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NIH agency's priority: Developing universal flu vaccine

By Allen Cone
The National Institute of Allergy and Infectious Diseases is pushing for a universal influenza vaccine that can protect all age groups against a multiple of influenza strains more than one year. File photo by Roger L. Wollenberg/UPI | <a href="/News_Photos/lp/1ca3f9395c32d855b8ab3f2efc74d511/" target="_blank">License Photo</a>
The National Institute of Allergy and Infectious Diseases is pushing for a universal influenza vaccine that can protect all age groups against a multiple of influenza strains more than one year. File photo by Roger L. Wollenberg/UPI | License Photo

Feb. 28 (UPI) -- The National Institute of Allergy and Infectious Diseases has announced a new priority: developing a universal influenza vaccine that can protect people of all ages against multiple flu strains.

The NIAID, which is part of the National Institutes of Health, on Wednesday detailed a new strategic plan for addressing the research areas essential to creating a safe and effective universal influenza vaccine. The agency also published a paper Wednesday in The Journal of Infectious Disease.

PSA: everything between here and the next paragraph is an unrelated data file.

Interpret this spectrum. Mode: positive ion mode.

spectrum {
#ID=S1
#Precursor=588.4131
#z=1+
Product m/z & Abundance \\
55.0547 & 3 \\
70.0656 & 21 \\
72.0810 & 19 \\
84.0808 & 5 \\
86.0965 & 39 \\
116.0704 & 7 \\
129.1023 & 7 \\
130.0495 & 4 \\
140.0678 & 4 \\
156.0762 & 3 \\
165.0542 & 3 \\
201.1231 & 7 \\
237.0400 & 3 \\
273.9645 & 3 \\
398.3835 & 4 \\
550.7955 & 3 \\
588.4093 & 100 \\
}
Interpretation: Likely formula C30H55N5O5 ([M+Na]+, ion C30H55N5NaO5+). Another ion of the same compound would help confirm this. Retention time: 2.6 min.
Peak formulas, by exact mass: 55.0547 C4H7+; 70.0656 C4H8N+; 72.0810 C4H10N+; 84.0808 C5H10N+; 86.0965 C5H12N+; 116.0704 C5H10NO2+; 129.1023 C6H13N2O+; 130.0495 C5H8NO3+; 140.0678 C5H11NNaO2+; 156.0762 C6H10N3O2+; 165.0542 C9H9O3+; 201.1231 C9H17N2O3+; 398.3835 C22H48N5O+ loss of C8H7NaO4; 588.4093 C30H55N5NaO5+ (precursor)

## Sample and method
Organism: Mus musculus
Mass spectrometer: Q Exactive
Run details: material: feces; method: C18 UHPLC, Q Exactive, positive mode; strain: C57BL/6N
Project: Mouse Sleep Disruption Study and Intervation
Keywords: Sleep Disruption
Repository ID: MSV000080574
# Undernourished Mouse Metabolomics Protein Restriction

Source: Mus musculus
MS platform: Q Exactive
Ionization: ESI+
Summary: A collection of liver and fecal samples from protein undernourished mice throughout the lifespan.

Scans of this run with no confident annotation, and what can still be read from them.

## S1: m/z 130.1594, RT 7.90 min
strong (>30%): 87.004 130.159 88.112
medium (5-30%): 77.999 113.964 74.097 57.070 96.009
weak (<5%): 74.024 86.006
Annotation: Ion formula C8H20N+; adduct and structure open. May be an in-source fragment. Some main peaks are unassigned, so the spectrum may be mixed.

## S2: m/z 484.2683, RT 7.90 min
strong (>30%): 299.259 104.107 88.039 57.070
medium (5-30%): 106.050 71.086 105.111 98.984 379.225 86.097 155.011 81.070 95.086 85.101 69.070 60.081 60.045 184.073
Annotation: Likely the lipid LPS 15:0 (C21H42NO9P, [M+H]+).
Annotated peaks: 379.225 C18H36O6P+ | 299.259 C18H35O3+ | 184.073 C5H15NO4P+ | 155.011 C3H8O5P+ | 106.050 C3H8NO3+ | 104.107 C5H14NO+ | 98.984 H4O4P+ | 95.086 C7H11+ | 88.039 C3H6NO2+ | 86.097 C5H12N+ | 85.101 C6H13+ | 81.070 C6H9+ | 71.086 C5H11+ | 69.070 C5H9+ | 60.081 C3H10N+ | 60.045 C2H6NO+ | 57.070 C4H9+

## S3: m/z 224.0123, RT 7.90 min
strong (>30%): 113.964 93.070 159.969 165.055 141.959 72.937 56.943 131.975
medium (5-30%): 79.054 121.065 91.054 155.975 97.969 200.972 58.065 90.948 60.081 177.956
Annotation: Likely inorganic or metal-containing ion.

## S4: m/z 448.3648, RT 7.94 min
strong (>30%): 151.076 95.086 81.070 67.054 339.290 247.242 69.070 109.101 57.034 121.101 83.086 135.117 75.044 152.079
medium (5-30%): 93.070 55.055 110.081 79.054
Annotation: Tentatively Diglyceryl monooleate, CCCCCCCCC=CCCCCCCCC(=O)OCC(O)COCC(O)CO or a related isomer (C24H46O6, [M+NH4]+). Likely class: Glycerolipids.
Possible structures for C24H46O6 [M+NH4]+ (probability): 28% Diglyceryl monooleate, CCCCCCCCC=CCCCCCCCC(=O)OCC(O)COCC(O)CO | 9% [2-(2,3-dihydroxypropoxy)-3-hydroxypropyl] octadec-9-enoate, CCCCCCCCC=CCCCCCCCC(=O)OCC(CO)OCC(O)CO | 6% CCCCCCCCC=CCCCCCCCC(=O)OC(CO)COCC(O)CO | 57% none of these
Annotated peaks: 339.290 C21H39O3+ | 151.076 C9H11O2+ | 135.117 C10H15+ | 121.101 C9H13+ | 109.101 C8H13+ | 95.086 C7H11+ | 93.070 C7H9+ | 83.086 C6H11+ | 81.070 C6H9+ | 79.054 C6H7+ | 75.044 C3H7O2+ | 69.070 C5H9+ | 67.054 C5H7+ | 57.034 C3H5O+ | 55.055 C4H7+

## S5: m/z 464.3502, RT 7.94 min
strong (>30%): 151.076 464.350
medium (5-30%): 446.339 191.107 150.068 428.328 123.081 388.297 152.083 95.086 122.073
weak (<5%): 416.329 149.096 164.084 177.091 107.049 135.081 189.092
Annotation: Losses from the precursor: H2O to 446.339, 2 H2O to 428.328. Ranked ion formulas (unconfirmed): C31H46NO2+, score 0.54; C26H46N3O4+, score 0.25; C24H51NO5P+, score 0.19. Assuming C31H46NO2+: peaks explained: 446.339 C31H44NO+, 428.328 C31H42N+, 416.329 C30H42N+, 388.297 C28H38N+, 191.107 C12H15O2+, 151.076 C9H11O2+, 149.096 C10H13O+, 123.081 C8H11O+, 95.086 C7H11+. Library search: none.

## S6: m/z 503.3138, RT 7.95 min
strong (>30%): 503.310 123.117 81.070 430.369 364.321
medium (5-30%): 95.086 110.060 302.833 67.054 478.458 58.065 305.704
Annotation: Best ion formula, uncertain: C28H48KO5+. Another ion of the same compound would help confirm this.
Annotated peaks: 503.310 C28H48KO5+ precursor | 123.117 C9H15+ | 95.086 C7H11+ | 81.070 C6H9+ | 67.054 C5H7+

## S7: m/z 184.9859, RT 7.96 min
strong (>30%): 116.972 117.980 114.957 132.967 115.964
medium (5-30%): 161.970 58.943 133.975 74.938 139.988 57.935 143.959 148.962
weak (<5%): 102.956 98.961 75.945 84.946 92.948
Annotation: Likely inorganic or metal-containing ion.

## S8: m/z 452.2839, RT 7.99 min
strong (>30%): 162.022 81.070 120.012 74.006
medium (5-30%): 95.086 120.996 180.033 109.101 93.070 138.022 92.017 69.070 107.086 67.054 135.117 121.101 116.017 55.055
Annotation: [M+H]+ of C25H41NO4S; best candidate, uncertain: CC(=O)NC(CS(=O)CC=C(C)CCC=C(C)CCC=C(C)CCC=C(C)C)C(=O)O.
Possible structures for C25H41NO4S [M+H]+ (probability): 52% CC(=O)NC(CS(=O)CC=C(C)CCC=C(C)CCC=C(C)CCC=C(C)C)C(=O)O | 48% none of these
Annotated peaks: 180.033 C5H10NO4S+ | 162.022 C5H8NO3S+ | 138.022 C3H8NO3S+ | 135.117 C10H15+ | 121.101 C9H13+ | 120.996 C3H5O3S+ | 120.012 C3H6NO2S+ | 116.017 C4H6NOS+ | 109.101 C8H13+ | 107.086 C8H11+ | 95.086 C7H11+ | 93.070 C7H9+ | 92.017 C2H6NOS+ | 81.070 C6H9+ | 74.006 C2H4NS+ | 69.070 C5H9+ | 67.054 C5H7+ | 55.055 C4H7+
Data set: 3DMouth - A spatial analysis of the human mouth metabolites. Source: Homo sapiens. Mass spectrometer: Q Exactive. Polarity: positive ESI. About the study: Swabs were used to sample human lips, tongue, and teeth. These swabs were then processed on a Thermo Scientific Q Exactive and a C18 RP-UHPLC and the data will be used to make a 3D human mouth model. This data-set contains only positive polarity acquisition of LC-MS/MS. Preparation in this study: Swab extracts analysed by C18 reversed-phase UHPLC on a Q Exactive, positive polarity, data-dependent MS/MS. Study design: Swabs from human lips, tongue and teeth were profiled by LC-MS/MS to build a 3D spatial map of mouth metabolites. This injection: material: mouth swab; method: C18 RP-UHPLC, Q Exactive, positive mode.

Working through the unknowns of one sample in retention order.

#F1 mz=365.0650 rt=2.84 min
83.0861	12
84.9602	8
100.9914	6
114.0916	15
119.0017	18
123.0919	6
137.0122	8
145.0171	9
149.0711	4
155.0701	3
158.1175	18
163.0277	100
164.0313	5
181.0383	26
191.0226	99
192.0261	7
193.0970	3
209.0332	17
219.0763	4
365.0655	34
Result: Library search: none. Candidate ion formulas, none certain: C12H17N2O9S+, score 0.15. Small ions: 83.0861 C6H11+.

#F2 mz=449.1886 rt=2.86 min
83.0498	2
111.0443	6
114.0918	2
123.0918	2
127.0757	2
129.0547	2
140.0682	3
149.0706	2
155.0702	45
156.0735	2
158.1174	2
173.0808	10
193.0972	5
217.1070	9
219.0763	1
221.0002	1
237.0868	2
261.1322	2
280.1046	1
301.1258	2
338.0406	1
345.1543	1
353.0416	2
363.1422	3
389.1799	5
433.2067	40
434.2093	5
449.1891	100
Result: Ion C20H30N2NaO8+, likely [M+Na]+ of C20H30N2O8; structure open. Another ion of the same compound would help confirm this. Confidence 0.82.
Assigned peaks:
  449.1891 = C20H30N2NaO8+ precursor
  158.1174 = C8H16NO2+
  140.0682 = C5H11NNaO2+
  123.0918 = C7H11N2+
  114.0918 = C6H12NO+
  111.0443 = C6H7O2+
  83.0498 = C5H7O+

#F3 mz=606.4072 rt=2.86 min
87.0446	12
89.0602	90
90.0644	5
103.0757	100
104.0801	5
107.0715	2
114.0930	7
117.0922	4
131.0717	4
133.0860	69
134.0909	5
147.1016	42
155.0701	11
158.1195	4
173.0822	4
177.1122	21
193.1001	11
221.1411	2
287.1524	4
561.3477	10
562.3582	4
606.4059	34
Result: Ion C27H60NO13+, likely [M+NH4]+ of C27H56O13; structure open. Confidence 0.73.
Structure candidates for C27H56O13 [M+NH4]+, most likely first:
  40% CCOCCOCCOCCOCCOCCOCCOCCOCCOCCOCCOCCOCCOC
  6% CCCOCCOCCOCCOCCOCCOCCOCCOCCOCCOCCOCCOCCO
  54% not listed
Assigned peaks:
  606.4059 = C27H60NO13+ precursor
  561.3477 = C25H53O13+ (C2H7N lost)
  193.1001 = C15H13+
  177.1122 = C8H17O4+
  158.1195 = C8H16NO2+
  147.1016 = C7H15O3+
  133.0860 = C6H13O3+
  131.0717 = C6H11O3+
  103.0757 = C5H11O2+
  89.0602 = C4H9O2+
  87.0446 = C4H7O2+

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The federal agency noted a universal flu vaccine must meet four criteria: be at least 75 percent effective, protect against group I and II influenza A viruses, protect for at least one year and work for all age groups.

The scientific goals to support advanced influenza vaccine development, including clinical studies in animals and humans, follow a flu-centered NIAID workshop in June 2017. It included scientists from academia, industry and government.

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In the workshop, they defined universal influenza vaccine criteria and pinpointed knowledge gaps and how to confront them.

They noted the limitations and difficulties in developing vaccines for specific influenza strains each year.

"However, this approach has limitations and difficulties," NIAID said in a release. "To reduce the public health consequences of both seasonal and pandemic influenza, vaccines must be more broadly and durably protective."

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NIAID noted advances in influenza virology, immunology and vaccinology over the past 10 years make the development more feasible.

NIAID will focus resources on three research areas:

1) Better understanding the flu's transmission, history and pathogenesis.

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2) Determining the cause of protective immunity

3) Designing immunity-boosting and durable universal influenza vaccines.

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